The Reimeikan Museum (黎明館) is dedicated to local history and culture. On three spacious floors, it presents a wide variety of exhibits that cover the span of Kagoshima's history from ancient to modern times. There are a few interesting models, such as a large diorama of downtown Kagoshima at the beginning of the Showa Period (1926-1989) and a small scale model of a village from the middle ages.
The museum was built on the former site of the local castle, known as Kagoshima or Tsurumaru Castle, and is surrounded by parts of the former moat and stone walls. The museum and castle ruins are located at the base of Mount Shiroyama, which literally means "castle mountain" in Japanese.
The Forbidden City, also known as the Palace Museum, lies in the city center of Beijing, and was once the Chinese imperial palace of the Ming and Qing Dynasties (1368 - 1911). It was listed as a World Heritage Site in 1987 and is the largest, best-preserved ancient timber-built palace complex in the world.Rectangular in shape, the Forbidden City is enormous, covering an area of 72 hectares, and boasting more than 9,000 bays of rooms. It is divided into two parts – the Outer Court for national affairs in the south and the Inner Court as living quarters in the north. It is not only an immense architectural masterpiece, but also a treasury housing a unique collection of 1.8 million pieces of art, including ancient calligraphy and painting, imperial artifacts, ancient books and archives. A must-see in Beijing and the world’s most visited museum, it is worth spending half to one day to visit the Forbidden City and appreciate the precious cultural heritage of China.
The Summer Palace is said to be the most well-preserved imperial gardens and the largest of its kind still in existence in China. There’s so much to see and enjoy that most people prefer to stay there at least half a day. Composed mainly of Longevity Hill and Kunming Lake, it owns over 3,000 man-made ancient structures, including pavilions, towers, bridges, corridors, etc. On the grounds of the Palace you will be able to walk through 'The Long Corridor' which is the longest corridor in the world.
The evolution and richness of Philippine history ensembles a simplest framework of how social change significantly takes place to effectively initiate its highest form of realization.-Socio-cultural development.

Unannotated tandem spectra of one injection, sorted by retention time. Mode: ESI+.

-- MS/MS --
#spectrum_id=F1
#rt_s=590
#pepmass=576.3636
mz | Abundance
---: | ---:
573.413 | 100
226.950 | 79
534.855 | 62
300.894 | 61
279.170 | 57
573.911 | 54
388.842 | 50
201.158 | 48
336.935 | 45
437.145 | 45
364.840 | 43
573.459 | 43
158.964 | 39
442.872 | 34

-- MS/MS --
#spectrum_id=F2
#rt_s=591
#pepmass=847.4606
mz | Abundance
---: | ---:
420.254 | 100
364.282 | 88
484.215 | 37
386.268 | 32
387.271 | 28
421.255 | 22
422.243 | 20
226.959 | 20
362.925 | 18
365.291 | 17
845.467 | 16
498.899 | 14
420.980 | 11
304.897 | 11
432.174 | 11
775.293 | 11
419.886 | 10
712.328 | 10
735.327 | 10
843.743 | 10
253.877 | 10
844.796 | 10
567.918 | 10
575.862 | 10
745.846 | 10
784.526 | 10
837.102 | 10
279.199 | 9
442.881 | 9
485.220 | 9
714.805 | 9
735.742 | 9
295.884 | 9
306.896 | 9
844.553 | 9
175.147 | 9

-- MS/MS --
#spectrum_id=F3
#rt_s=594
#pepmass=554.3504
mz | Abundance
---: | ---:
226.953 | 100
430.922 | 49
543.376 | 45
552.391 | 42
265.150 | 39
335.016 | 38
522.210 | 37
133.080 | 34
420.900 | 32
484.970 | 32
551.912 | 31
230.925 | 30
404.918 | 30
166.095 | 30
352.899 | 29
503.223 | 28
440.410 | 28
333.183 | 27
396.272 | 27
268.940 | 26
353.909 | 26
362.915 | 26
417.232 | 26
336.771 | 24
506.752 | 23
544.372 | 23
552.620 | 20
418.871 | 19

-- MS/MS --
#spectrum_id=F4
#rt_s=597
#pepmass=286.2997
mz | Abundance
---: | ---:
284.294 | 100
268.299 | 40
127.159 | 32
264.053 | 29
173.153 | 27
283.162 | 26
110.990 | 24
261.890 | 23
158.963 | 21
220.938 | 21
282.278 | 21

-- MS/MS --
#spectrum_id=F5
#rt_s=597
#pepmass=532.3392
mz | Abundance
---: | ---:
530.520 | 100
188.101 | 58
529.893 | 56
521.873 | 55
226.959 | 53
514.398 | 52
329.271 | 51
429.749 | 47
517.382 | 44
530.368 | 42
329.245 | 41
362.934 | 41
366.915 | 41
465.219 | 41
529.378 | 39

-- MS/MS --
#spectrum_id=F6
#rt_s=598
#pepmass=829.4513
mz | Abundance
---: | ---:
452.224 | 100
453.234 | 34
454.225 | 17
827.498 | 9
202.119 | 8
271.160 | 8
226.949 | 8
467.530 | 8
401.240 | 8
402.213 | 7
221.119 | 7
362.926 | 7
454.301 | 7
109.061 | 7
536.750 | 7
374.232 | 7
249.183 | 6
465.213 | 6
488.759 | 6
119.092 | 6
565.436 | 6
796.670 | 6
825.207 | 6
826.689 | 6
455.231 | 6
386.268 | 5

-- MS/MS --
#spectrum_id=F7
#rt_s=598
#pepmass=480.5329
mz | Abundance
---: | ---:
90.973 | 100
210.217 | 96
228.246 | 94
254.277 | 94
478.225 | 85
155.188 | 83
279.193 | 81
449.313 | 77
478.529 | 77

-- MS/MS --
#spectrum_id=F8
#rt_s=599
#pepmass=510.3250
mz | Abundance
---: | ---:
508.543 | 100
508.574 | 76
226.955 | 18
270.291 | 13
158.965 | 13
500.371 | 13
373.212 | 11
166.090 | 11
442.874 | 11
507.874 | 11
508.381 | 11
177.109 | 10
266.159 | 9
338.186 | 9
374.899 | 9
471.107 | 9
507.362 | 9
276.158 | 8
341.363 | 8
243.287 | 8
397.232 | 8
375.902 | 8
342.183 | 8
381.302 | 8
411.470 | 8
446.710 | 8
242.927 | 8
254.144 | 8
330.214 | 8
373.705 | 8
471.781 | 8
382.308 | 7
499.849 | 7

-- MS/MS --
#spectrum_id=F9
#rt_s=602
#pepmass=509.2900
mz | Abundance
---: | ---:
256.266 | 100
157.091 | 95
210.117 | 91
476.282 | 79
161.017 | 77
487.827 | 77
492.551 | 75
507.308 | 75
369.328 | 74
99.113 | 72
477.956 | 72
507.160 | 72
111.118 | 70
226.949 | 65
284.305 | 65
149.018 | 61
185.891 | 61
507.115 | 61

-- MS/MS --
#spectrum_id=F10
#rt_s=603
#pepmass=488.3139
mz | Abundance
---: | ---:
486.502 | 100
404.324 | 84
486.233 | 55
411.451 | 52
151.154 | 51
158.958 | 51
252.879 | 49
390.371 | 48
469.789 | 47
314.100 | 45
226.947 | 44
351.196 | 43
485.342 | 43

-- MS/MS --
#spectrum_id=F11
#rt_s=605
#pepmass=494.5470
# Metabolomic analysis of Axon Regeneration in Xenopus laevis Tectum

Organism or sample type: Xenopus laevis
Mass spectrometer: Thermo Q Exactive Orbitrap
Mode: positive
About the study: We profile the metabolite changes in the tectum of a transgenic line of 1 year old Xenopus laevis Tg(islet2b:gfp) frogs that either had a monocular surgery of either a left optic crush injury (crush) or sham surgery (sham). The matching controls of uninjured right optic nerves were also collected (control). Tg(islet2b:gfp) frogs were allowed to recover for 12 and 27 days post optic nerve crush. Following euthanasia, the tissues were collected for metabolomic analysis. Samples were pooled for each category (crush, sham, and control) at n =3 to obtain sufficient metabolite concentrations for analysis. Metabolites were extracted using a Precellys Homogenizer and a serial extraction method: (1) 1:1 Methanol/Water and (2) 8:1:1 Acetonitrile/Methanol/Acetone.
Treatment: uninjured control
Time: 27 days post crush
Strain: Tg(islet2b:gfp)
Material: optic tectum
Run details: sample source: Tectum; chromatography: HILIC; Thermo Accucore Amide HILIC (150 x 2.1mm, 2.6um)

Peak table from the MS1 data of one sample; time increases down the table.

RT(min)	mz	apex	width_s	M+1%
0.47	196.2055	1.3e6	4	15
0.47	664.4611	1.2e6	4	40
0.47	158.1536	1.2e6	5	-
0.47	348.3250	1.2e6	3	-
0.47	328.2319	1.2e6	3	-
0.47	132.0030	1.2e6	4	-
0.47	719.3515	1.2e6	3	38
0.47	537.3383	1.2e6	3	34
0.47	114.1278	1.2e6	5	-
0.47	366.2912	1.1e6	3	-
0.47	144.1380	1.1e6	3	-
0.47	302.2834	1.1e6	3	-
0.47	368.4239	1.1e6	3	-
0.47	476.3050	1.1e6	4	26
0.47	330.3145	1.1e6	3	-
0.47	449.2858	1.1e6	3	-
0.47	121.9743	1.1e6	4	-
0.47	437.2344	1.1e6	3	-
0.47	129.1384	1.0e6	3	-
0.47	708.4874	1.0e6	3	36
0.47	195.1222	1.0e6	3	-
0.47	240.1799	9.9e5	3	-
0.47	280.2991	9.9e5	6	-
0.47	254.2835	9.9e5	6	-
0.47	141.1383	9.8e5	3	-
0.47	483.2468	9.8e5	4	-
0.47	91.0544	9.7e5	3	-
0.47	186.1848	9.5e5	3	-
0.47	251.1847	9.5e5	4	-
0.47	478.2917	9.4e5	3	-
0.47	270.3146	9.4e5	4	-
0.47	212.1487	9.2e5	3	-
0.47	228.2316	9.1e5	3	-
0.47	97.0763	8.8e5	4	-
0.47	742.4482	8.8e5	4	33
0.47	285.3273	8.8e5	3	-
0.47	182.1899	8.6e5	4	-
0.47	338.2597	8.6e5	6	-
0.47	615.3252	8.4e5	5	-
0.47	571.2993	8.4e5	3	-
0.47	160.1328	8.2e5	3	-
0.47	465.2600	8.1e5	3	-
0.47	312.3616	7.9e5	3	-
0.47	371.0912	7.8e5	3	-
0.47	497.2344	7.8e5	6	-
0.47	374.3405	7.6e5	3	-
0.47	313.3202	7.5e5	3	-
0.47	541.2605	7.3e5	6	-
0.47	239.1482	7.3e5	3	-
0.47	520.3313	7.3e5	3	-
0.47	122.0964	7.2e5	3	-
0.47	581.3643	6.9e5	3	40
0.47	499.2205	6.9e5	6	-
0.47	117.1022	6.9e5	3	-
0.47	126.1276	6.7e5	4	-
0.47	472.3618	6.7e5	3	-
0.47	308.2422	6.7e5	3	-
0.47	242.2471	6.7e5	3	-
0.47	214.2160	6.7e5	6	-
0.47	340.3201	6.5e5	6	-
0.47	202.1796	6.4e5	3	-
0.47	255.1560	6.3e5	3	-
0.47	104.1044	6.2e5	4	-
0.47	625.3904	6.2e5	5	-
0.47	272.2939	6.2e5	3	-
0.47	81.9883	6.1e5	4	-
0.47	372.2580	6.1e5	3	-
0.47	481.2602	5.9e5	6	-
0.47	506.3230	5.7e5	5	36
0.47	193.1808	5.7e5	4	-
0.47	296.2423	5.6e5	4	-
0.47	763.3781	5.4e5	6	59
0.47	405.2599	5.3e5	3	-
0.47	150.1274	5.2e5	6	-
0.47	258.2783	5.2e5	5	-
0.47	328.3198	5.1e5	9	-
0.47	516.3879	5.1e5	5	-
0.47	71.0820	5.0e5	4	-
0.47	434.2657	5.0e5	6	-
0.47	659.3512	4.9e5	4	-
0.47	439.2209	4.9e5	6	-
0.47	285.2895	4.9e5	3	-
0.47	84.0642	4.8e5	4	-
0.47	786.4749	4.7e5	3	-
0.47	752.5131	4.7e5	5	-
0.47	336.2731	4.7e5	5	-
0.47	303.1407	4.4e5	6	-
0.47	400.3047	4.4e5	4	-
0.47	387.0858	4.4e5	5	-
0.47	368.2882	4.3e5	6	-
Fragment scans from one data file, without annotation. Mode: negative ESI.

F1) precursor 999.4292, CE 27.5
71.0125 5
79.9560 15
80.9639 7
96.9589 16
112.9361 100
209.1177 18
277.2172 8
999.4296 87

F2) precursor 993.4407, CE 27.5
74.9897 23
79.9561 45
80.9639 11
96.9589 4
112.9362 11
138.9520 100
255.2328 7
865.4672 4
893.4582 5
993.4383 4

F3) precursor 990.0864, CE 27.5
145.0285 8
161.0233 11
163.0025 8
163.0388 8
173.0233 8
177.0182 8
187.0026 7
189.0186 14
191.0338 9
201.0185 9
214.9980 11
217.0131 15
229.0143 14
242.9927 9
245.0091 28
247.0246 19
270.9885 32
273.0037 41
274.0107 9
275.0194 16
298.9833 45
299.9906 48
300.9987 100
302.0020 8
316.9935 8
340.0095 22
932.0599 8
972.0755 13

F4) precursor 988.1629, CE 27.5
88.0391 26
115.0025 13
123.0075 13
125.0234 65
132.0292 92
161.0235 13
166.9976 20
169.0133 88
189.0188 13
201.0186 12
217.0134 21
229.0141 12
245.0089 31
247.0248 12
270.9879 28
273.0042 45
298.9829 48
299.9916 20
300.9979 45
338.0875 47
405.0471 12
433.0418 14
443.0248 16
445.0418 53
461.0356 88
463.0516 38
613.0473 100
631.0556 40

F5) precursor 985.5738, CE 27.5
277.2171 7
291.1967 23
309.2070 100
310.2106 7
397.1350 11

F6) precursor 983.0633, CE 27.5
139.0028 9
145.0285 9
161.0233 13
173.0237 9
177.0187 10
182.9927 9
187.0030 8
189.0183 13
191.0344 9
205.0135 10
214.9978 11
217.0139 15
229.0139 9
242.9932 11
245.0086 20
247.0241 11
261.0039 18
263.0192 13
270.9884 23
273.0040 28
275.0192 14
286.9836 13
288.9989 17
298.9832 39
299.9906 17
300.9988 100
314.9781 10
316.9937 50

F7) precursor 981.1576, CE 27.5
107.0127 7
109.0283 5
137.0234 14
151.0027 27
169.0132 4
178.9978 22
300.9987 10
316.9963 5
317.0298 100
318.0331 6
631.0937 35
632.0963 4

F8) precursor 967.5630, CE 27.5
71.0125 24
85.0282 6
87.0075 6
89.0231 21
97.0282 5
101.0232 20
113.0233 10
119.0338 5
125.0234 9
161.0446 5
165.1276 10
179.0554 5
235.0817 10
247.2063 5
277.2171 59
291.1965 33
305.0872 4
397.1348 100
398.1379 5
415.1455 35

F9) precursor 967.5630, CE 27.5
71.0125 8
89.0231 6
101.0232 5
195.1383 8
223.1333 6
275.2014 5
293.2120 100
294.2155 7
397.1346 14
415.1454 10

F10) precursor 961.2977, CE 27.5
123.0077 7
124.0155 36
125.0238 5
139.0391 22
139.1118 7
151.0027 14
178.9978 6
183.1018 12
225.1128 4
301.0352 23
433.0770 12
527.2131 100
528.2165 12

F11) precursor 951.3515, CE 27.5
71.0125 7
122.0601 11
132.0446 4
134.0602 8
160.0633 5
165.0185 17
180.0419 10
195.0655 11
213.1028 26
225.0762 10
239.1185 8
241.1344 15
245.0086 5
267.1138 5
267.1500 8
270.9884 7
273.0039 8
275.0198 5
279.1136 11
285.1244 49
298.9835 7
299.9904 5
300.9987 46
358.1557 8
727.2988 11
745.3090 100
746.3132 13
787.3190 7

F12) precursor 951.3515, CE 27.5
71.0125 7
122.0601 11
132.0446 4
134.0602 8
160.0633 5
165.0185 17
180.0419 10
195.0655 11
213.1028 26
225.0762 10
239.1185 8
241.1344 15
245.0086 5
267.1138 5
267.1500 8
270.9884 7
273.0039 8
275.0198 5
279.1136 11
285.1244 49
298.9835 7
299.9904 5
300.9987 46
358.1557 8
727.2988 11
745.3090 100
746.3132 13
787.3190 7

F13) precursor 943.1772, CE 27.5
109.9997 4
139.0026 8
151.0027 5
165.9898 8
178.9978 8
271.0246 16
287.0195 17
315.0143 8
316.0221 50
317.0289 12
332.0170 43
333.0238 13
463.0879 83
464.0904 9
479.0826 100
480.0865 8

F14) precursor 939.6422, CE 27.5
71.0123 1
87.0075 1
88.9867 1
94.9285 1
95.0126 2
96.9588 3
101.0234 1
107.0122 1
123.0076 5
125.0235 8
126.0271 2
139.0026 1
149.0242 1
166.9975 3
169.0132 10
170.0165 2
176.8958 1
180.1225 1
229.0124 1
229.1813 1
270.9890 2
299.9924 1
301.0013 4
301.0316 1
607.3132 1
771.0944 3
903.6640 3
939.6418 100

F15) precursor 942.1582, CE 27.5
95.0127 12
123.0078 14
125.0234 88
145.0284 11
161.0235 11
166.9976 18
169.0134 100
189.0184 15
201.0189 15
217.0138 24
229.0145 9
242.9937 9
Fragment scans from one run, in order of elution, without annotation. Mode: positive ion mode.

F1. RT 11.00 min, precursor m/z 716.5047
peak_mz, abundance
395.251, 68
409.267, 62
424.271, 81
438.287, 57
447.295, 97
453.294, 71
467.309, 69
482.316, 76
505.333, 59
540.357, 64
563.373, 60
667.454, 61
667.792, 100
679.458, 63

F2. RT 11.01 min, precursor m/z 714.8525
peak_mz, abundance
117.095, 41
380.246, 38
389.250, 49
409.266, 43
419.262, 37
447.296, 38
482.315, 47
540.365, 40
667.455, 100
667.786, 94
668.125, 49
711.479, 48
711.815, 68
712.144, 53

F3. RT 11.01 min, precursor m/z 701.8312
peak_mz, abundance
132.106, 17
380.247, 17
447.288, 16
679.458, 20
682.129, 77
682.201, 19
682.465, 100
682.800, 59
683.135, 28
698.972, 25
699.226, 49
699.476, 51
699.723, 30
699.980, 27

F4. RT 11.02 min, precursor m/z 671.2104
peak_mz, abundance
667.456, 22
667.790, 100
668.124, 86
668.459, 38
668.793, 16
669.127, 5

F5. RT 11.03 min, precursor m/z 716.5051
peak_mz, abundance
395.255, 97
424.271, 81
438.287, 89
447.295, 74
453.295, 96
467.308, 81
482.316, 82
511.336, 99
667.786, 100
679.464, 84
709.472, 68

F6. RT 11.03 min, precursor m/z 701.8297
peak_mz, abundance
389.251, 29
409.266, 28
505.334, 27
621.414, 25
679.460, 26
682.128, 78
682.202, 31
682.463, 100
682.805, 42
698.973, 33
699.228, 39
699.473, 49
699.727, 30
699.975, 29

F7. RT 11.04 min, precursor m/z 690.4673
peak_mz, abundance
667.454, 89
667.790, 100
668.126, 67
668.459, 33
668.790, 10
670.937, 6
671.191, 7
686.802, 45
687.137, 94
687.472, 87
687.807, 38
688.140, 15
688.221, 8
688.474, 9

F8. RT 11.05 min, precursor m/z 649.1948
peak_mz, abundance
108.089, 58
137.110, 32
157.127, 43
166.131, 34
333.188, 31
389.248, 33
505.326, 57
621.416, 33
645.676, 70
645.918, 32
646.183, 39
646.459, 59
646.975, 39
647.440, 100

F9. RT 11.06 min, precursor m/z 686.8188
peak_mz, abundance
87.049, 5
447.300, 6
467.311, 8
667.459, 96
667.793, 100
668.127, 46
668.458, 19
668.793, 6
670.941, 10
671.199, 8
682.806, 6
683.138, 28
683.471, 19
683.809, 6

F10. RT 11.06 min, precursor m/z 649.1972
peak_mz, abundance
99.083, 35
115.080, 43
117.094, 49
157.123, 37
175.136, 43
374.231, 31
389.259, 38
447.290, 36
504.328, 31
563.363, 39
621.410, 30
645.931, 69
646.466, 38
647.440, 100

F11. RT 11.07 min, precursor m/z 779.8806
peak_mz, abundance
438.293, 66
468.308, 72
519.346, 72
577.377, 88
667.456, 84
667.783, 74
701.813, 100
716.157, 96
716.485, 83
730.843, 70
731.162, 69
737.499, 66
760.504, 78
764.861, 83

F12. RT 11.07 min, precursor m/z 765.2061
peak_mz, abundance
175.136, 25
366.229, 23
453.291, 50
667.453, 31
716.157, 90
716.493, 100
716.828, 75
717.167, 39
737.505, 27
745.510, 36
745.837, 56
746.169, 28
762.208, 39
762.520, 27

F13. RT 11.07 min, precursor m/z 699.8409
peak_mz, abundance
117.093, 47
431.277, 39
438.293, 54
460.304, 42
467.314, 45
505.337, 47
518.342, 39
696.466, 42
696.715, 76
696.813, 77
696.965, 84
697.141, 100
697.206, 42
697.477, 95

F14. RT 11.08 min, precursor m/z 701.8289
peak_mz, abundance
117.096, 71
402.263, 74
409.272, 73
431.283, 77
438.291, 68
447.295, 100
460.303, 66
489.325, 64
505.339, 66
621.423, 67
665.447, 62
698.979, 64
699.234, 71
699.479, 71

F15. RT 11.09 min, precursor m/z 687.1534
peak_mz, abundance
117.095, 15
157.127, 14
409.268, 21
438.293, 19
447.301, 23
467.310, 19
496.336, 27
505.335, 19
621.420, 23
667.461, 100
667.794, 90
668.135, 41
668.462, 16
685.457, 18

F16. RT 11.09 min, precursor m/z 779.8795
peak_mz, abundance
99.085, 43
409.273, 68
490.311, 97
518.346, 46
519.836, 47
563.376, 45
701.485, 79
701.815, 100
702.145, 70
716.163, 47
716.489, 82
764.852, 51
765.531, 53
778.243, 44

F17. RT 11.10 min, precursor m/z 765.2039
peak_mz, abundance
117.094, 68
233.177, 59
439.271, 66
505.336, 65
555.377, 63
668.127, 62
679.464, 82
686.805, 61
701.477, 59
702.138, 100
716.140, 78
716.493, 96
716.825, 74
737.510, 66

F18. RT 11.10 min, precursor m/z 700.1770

The Seoul Museum of History is the only museum in Korea that represents the city’s history and culture. Since its establishment on the former site of Gyeonghuigung Palace in 2002, the museum has offered visitors the chance to experience 600 years of Seoul’s history and culture through interactive exhibitions. The three-story museum is divided thematically into three exhibition areas, including a special exhibition area, a permanent exhibition area and a hall that exhibits collections donated by the public.
The museum offers accessible and interactive exhibitions to the public with various hands-on programs. For example, visitors are allowed to touch and explore the exhibits on display, which are replicas of originals in the museum. In addition, the museum offers the U-Exhibit Guidance System, an automatic translator (various languages are available) for visitors, which makes every tour convenient and interesting.
The Oita Prefectural Art Museum is located on Japan’s island of Kyushu. The modern and contemporary Japanese art collection is impressive; however, the biggest highlight of the museum is its elaborate modern architecture designed by noted architect Shigeru Ban.
The museum continues to spearhead the global movement towards nuclear disarmament and lasting world peace. The museum is divided into the East Building and the Main Building. In the museum, the history of Hiroshima before and after the bombing is exhibited with pictures, movies and displays. Also, there are some items that convey the devastation caused by the atomic bomb. In spring, the Peace Park is covered with cherry blossoms.
The Mazda Motor Corporation, founded in Hiroshima in 1920, still retains its corporate headquarters in the city of its origins. In addition to the headquarters, Mazda owns a large plot of coastal land which accommodates research and development laboratories, factories, and shipping facilities. The company museum and part of a factory are made available for public viewing.
Like Toyota to Nagoya, Mazda plays a large role in Hiroshima's economy. Although Mazda is not as large as Toyota, it still produces over a million cars a year and is an innovative player in the Japanese auto industry. For instance, in 1991 Mazda became the first and only Japanese company to win the Le Mans Grand Prix. Continuing efforts to create more efficient vehicles include improving its version of rotary engines.
The symbol of the Kurashiki Bikan Historical Quarter, this private museum features Western works of art in an eye-catching building styled after a Greek temple. Based on Ohara Magosaburo’s collection of Western art, Ohara Museum of Art features a large collection of world-famous paintings and work such as one of El Greco’s “Annunciation” and Monet’s “Water Lilies.” The museum also features a pond with water lilies propagated from Monet’s residence.
Located in Osafune, a town that once flourished as a major produce of Japanese swords, the Bizen Osafune Japanese Sword Museum is one of a limited number of sword museums and features a variety of Japanese swords on display. Visitors can learn about the history and manufacturing process for Japanese swords as well as experience the beauty and power of the swords up close. The museum features several special exhibitions throughout the year that combine animations and video games, making this a popular destination for sword fans from across the country. In the adjacent workshop, visitors can see the skill of Japanese sword artisans, including the process where tamahagane, steel made from iron sand, is heated to 1300°C and then hammered to make a plate.